That is why Willi Winkler is not a very good persona. Sorry, Willi. You should also avoid modelling personas on existing customers or real people. After all, personas are meant to combine the qualities of several people in one. This is also problematic because some of your colleagues may not know the people in question that well, and may not have the same opinion about them. In other words, they will not have the same persona in mind when talking about them. If the persona is truly fictional, everybody has the same information. Besides, it can be very embarrassing if the person in question gets to see ‘their’ persona – that feels a lot like stalking and you should avoid it at all costs.
Creating personas with minimal effort
What do you do if you’re the only one in your team responsible for the UX? And what if you don’t manage to get a big enough budget or time from your colleagues to put on a persona workshop? Don’t give up. Of the four steps of data collection that I explained above, focus on number one (market research, statistical analysis, conducting surveys) and two (user interviews, focus groups, contextual inquiries). You can perform these tasks alone in a few days, which should at least give you a solid basis. When the colleagues start working with your personas, they will learn to appreciate them. Then next time, you can approach the whole process more professionally and get better and better.
How can you use personas in your daily work?
Your personas are ready. Congratulations! But what now? Unfortunately, they don’t come up with how to be useful by themselves – they depend on your support. You have to introduce the personas to the team. If your colleagues have taken part in the persona workshop, this won’t be so difficult. In that case, it is enough to send an announcement by e-mail, intranet, slack or equivalent and then put up posters. If not everyone was able to make it, you should organise a round of introductions.
The simplest way is a short presentation. At the end of the presentation, you can then distribute attractive printouts and/or posters that everyone can hang up at their own workstation. There are even teams that print life-size posters. On the front you see a full body portrait of the persona, on the back there is a description of the persona. Or they are holding a blackboard with their own description in their hands. I even know a company that has set up a room in the office for each persona – designed the way the persona’s living room or kitchen would look. There you can sit down and literally immerse yourself in the persona’s everyday life.
In team discussions about design, prioritising new functions or fixing bugs, you should refer to the persona as often as possible in the future. ‘Would Willi Winkler understand this function?’ or ‘Does it make things easier for Andrea Aufmann?’ You will find: After a few weeks, even those colleagues who were previously critical of personas will start referring to your personas. Finally, it is important that you take care of your personas from time to time. At least every one or two years you should carefully check whether they are still up to date. User habits may have changed. Your product’s target groups or the market situation may also have changed. The faster your industry moves, the more often you will need to update your personas.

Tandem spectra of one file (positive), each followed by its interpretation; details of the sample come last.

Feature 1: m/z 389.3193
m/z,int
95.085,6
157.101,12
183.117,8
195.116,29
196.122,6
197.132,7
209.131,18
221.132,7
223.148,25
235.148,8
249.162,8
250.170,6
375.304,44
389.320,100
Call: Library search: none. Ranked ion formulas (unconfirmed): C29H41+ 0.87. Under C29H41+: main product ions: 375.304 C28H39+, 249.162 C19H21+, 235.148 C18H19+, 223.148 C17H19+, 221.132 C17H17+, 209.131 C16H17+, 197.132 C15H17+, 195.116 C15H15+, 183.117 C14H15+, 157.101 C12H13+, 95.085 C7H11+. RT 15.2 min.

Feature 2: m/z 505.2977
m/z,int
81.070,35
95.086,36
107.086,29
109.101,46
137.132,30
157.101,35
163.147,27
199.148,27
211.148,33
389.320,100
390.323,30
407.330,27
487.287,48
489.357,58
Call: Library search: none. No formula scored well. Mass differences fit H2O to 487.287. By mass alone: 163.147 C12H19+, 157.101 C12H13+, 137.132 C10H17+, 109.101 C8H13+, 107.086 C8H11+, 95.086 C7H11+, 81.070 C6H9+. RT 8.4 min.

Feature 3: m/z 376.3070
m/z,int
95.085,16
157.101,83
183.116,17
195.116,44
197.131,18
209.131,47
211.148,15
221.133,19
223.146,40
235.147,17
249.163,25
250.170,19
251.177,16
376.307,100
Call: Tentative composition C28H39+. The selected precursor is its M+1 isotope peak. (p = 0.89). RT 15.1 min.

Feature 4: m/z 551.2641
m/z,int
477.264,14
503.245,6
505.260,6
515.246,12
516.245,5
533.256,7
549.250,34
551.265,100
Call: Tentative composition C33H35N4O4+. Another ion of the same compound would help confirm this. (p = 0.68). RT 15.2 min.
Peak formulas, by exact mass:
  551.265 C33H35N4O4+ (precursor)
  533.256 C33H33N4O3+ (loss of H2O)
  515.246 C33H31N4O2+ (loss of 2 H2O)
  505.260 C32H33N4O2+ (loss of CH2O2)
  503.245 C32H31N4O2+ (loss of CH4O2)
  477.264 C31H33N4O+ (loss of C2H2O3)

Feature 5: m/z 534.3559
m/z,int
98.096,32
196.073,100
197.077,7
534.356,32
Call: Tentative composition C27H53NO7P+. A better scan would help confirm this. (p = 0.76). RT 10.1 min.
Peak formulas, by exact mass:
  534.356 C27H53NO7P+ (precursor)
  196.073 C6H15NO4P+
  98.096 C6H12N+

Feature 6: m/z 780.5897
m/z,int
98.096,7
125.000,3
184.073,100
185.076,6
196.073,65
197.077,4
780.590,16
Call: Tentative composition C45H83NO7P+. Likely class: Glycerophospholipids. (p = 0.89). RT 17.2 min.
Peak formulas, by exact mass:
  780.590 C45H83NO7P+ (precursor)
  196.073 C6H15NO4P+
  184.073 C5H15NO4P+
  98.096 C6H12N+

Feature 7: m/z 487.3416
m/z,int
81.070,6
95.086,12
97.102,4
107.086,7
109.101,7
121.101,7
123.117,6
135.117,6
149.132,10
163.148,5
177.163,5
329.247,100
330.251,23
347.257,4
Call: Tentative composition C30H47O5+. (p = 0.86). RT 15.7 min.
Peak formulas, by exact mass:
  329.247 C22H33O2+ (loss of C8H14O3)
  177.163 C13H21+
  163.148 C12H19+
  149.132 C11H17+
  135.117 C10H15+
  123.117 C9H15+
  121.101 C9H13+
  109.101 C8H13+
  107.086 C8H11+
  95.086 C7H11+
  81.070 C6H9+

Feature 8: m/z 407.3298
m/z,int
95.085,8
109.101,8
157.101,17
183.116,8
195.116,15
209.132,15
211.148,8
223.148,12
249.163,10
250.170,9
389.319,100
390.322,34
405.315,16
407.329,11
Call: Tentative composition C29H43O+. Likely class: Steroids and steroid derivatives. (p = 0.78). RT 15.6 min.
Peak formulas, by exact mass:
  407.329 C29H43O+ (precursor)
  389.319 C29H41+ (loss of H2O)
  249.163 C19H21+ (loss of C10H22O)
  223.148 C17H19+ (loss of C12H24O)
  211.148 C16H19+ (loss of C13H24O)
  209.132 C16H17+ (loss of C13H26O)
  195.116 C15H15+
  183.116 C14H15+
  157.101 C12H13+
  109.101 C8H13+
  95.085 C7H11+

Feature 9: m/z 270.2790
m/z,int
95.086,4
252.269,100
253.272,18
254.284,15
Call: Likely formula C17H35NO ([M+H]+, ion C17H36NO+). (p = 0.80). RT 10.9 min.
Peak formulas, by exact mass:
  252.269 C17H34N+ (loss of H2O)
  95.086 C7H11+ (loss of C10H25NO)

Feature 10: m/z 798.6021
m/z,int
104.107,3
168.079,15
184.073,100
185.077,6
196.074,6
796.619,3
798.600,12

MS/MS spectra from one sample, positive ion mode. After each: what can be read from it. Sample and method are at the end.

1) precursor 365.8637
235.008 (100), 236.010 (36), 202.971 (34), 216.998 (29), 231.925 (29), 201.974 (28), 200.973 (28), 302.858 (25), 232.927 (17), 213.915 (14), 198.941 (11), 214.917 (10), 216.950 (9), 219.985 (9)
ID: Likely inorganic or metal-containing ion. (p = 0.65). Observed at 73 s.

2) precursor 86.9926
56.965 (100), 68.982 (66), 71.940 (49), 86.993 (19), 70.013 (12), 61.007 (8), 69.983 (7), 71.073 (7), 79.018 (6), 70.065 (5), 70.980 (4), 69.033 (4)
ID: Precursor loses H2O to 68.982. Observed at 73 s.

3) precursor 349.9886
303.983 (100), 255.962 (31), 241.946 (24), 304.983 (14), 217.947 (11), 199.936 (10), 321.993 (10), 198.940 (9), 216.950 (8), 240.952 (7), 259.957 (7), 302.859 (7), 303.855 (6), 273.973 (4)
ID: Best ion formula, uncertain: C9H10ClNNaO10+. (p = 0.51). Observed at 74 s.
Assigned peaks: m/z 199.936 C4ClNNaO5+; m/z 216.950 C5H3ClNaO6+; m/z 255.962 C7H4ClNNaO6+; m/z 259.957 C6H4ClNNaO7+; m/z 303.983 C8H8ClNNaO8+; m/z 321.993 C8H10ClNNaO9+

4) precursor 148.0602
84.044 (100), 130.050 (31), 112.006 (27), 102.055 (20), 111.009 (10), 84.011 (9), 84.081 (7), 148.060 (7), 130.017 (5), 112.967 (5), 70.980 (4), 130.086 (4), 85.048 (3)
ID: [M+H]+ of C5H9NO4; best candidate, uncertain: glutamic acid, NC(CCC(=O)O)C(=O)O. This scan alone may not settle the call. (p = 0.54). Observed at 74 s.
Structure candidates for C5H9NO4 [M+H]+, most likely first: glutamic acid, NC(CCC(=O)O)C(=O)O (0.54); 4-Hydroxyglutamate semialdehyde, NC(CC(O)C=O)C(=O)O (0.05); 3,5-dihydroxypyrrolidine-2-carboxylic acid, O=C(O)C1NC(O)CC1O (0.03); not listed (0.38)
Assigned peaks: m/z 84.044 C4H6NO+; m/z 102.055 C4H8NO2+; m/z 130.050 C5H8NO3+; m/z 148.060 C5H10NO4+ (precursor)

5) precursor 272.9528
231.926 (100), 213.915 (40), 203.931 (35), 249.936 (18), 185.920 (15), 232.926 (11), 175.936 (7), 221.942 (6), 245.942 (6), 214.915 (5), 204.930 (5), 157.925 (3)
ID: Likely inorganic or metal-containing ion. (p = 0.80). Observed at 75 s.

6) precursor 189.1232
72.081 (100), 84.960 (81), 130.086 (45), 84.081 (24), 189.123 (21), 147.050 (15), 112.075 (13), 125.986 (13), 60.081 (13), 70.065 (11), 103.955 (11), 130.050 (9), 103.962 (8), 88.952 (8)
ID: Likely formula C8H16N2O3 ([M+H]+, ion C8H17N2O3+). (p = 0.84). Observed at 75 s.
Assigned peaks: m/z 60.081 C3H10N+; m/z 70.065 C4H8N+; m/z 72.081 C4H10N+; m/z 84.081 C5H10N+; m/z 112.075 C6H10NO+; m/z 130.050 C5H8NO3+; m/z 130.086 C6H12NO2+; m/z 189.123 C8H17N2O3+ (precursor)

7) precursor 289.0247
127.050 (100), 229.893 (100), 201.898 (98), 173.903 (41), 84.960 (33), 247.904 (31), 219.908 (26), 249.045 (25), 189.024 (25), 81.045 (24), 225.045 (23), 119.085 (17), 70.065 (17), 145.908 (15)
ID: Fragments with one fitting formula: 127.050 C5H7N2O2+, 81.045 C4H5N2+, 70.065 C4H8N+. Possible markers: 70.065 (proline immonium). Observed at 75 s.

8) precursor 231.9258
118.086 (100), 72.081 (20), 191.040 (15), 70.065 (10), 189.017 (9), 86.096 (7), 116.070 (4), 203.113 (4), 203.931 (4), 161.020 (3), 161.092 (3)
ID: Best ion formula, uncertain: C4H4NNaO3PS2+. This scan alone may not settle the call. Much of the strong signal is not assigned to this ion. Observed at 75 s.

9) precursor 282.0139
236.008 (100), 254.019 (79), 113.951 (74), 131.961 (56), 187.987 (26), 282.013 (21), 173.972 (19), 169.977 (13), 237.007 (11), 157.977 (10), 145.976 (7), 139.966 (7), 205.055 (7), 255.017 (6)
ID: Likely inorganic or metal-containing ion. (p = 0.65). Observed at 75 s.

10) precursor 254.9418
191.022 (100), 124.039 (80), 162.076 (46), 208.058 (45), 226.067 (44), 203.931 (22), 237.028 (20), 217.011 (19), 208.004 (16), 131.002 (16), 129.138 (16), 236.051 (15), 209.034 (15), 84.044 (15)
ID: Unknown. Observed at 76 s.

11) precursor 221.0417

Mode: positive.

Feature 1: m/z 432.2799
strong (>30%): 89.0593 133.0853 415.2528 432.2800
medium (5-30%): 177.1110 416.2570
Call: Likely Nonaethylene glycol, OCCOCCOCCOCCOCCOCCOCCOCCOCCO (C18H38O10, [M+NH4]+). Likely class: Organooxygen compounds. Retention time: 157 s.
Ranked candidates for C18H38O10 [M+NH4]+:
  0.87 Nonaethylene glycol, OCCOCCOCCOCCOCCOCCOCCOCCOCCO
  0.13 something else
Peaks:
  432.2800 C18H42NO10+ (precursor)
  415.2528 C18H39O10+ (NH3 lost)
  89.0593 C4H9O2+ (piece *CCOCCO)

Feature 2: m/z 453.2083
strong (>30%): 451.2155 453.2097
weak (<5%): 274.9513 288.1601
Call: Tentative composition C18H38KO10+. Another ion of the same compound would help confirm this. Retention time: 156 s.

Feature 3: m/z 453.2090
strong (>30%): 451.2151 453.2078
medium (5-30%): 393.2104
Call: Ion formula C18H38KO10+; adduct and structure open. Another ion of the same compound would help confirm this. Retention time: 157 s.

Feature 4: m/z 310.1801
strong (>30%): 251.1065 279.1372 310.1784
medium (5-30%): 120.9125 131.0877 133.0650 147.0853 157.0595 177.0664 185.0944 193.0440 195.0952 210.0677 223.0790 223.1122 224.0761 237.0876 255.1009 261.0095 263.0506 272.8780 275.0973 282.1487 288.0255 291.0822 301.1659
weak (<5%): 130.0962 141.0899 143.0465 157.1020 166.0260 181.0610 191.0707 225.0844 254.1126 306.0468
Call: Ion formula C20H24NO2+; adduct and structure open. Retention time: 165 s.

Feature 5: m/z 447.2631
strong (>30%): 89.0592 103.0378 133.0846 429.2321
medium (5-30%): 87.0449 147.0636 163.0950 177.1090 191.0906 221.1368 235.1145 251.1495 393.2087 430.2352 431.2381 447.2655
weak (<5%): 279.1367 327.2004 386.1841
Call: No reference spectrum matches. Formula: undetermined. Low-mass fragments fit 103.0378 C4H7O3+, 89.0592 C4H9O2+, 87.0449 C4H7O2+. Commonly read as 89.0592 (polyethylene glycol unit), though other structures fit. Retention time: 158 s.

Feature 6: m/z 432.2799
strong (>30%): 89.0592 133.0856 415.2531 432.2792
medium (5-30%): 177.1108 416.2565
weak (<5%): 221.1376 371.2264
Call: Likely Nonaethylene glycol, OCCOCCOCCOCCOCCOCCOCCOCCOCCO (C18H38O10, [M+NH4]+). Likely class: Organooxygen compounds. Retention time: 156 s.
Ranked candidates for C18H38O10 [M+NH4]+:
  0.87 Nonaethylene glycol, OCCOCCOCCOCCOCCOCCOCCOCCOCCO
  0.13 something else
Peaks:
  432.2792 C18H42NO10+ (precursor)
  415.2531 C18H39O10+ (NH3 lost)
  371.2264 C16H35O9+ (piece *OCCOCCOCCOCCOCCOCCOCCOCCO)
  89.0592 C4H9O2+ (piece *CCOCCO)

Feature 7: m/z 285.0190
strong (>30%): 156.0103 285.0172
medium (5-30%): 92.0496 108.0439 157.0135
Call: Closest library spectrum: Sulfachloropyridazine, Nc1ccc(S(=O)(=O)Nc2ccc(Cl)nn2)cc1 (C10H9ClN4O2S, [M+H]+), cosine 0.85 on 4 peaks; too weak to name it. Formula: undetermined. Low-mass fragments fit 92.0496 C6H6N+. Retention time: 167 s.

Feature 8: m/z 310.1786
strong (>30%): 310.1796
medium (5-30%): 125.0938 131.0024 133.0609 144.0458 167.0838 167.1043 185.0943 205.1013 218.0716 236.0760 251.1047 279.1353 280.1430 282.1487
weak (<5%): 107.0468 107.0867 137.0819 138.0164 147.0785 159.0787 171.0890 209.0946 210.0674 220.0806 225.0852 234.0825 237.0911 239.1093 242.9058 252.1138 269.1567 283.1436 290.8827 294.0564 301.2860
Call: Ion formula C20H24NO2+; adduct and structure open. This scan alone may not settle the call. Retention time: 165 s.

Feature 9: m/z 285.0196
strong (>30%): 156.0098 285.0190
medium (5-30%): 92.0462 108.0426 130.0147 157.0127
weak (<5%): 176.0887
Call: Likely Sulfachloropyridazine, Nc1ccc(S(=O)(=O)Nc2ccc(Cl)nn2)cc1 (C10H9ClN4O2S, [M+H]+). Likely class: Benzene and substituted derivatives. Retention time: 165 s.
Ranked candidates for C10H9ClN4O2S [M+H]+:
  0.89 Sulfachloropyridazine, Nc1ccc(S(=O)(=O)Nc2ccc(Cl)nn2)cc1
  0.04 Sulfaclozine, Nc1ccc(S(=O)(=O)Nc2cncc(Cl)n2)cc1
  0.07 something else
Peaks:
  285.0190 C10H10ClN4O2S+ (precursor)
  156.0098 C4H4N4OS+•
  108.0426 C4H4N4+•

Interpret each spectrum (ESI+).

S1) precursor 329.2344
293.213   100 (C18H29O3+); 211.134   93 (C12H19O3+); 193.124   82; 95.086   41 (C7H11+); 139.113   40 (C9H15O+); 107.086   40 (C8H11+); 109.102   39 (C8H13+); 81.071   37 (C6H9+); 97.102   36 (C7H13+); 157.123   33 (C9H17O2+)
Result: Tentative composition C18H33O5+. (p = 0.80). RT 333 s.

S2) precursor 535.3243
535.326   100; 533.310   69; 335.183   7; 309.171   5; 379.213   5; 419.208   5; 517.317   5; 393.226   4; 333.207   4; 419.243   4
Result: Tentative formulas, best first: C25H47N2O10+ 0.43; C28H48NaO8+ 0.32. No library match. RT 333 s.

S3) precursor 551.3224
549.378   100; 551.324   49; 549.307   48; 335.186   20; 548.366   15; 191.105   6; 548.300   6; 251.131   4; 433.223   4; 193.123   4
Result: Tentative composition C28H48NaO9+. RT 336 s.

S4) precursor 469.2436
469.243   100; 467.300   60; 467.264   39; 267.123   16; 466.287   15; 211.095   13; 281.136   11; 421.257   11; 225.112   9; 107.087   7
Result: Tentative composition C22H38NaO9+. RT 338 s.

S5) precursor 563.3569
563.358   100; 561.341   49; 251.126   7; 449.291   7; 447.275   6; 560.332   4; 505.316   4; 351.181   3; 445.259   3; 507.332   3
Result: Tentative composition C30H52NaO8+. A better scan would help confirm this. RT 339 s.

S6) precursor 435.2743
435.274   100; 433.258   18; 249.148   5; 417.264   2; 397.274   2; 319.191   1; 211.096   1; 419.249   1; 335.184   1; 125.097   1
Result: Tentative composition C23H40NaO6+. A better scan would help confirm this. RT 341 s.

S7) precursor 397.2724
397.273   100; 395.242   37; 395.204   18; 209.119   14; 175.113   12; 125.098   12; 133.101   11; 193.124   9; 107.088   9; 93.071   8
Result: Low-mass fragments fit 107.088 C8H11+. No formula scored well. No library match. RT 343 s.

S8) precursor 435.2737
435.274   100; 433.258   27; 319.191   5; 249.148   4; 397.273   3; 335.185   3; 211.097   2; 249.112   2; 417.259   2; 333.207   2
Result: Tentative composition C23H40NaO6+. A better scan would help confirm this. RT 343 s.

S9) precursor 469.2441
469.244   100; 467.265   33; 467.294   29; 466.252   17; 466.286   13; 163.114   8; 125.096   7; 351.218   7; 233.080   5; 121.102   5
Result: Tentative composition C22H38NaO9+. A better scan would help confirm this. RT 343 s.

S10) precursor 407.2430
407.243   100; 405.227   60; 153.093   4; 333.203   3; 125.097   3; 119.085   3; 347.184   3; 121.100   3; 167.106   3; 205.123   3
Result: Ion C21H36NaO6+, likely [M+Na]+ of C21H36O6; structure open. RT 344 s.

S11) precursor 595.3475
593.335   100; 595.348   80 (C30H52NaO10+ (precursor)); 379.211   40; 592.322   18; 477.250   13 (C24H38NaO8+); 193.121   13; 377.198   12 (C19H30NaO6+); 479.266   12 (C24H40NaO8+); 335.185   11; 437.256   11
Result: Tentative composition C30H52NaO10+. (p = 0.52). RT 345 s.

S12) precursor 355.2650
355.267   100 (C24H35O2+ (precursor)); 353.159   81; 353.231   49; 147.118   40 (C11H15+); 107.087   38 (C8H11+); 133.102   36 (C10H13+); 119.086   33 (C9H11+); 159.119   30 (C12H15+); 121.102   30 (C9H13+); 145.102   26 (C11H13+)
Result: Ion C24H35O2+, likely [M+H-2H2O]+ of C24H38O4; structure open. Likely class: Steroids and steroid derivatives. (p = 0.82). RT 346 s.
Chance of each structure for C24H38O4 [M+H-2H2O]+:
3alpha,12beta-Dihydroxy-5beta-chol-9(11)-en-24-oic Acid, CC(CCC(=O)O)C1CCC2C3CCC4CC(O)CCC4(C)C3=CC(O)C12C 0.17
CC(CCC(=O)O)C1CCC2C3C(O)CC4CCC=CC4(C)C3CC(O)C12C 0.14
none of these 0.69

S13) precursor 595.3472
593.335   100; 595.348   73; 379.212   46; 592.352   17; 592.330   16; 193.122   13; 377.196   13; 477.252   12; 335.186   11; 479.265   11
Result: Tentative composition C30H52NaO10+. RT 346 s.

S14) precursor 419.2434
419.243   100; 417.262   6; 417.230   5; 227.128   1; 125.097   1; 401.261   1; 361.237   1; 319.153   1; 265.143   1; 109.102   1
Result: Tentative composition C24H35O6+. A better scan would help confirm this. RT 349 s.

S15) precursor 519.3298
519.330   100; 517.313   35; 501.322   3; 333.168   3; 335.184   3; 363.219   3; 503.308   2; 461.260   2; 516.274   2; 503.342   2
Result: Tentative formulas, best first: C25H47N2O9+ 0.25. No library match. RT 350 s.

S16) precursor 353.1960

What are personas not able to do?
If personas are well prepared and based on real data, they can be very effective. However, there are also some things they are simply not suitable for. The most important principle is: Personas are no substitute for exact descriptions of your target groups. That’s a mistake some marketing people make: They think that you are simply representing each target group with a persona. However, this is not the case. Target groups are abstract and comprehensive – and you usually have significantly more target groups than personas. Target groups are especially important for the development of the product vision, for strategic planning. Personas, on the other hand, are particularly helpful in daily work, precisely because they are concrete.
Of course, no matter how good your personas are, they cannot replace usability tests. Personas can help you to improve conception, design and implementation. They help you better define your needs, previous experiences, problems and requirements. But you can only find out whether you have succeeded in implementing this if you conduct tests with real people from your target group. Personas are very helpful in the search for test persons. After all, personas describe exactly who you need for your user tests.
Conclusion: Personas are wonderful when they are made scientifically
To conceive, design or develop without personas is to stumble in the dark. The better you know your users, the better your product will be. That’s why personas help everyone in the team to focus their work on the users. To make it easy for yourself to get started, download the persona template for free:
User-centred development benefits enormously from personas. You just need to make sure your personas are genuinely realistic. To invent personas means to live in the desired country. Then you can develop very well for these personas – but if they are unrealistic, real people won’t understand/use/buy your product either. But if data and real knowledge of your users form the core, then there is every reason to develop personas for your current project – or to update the existing ones.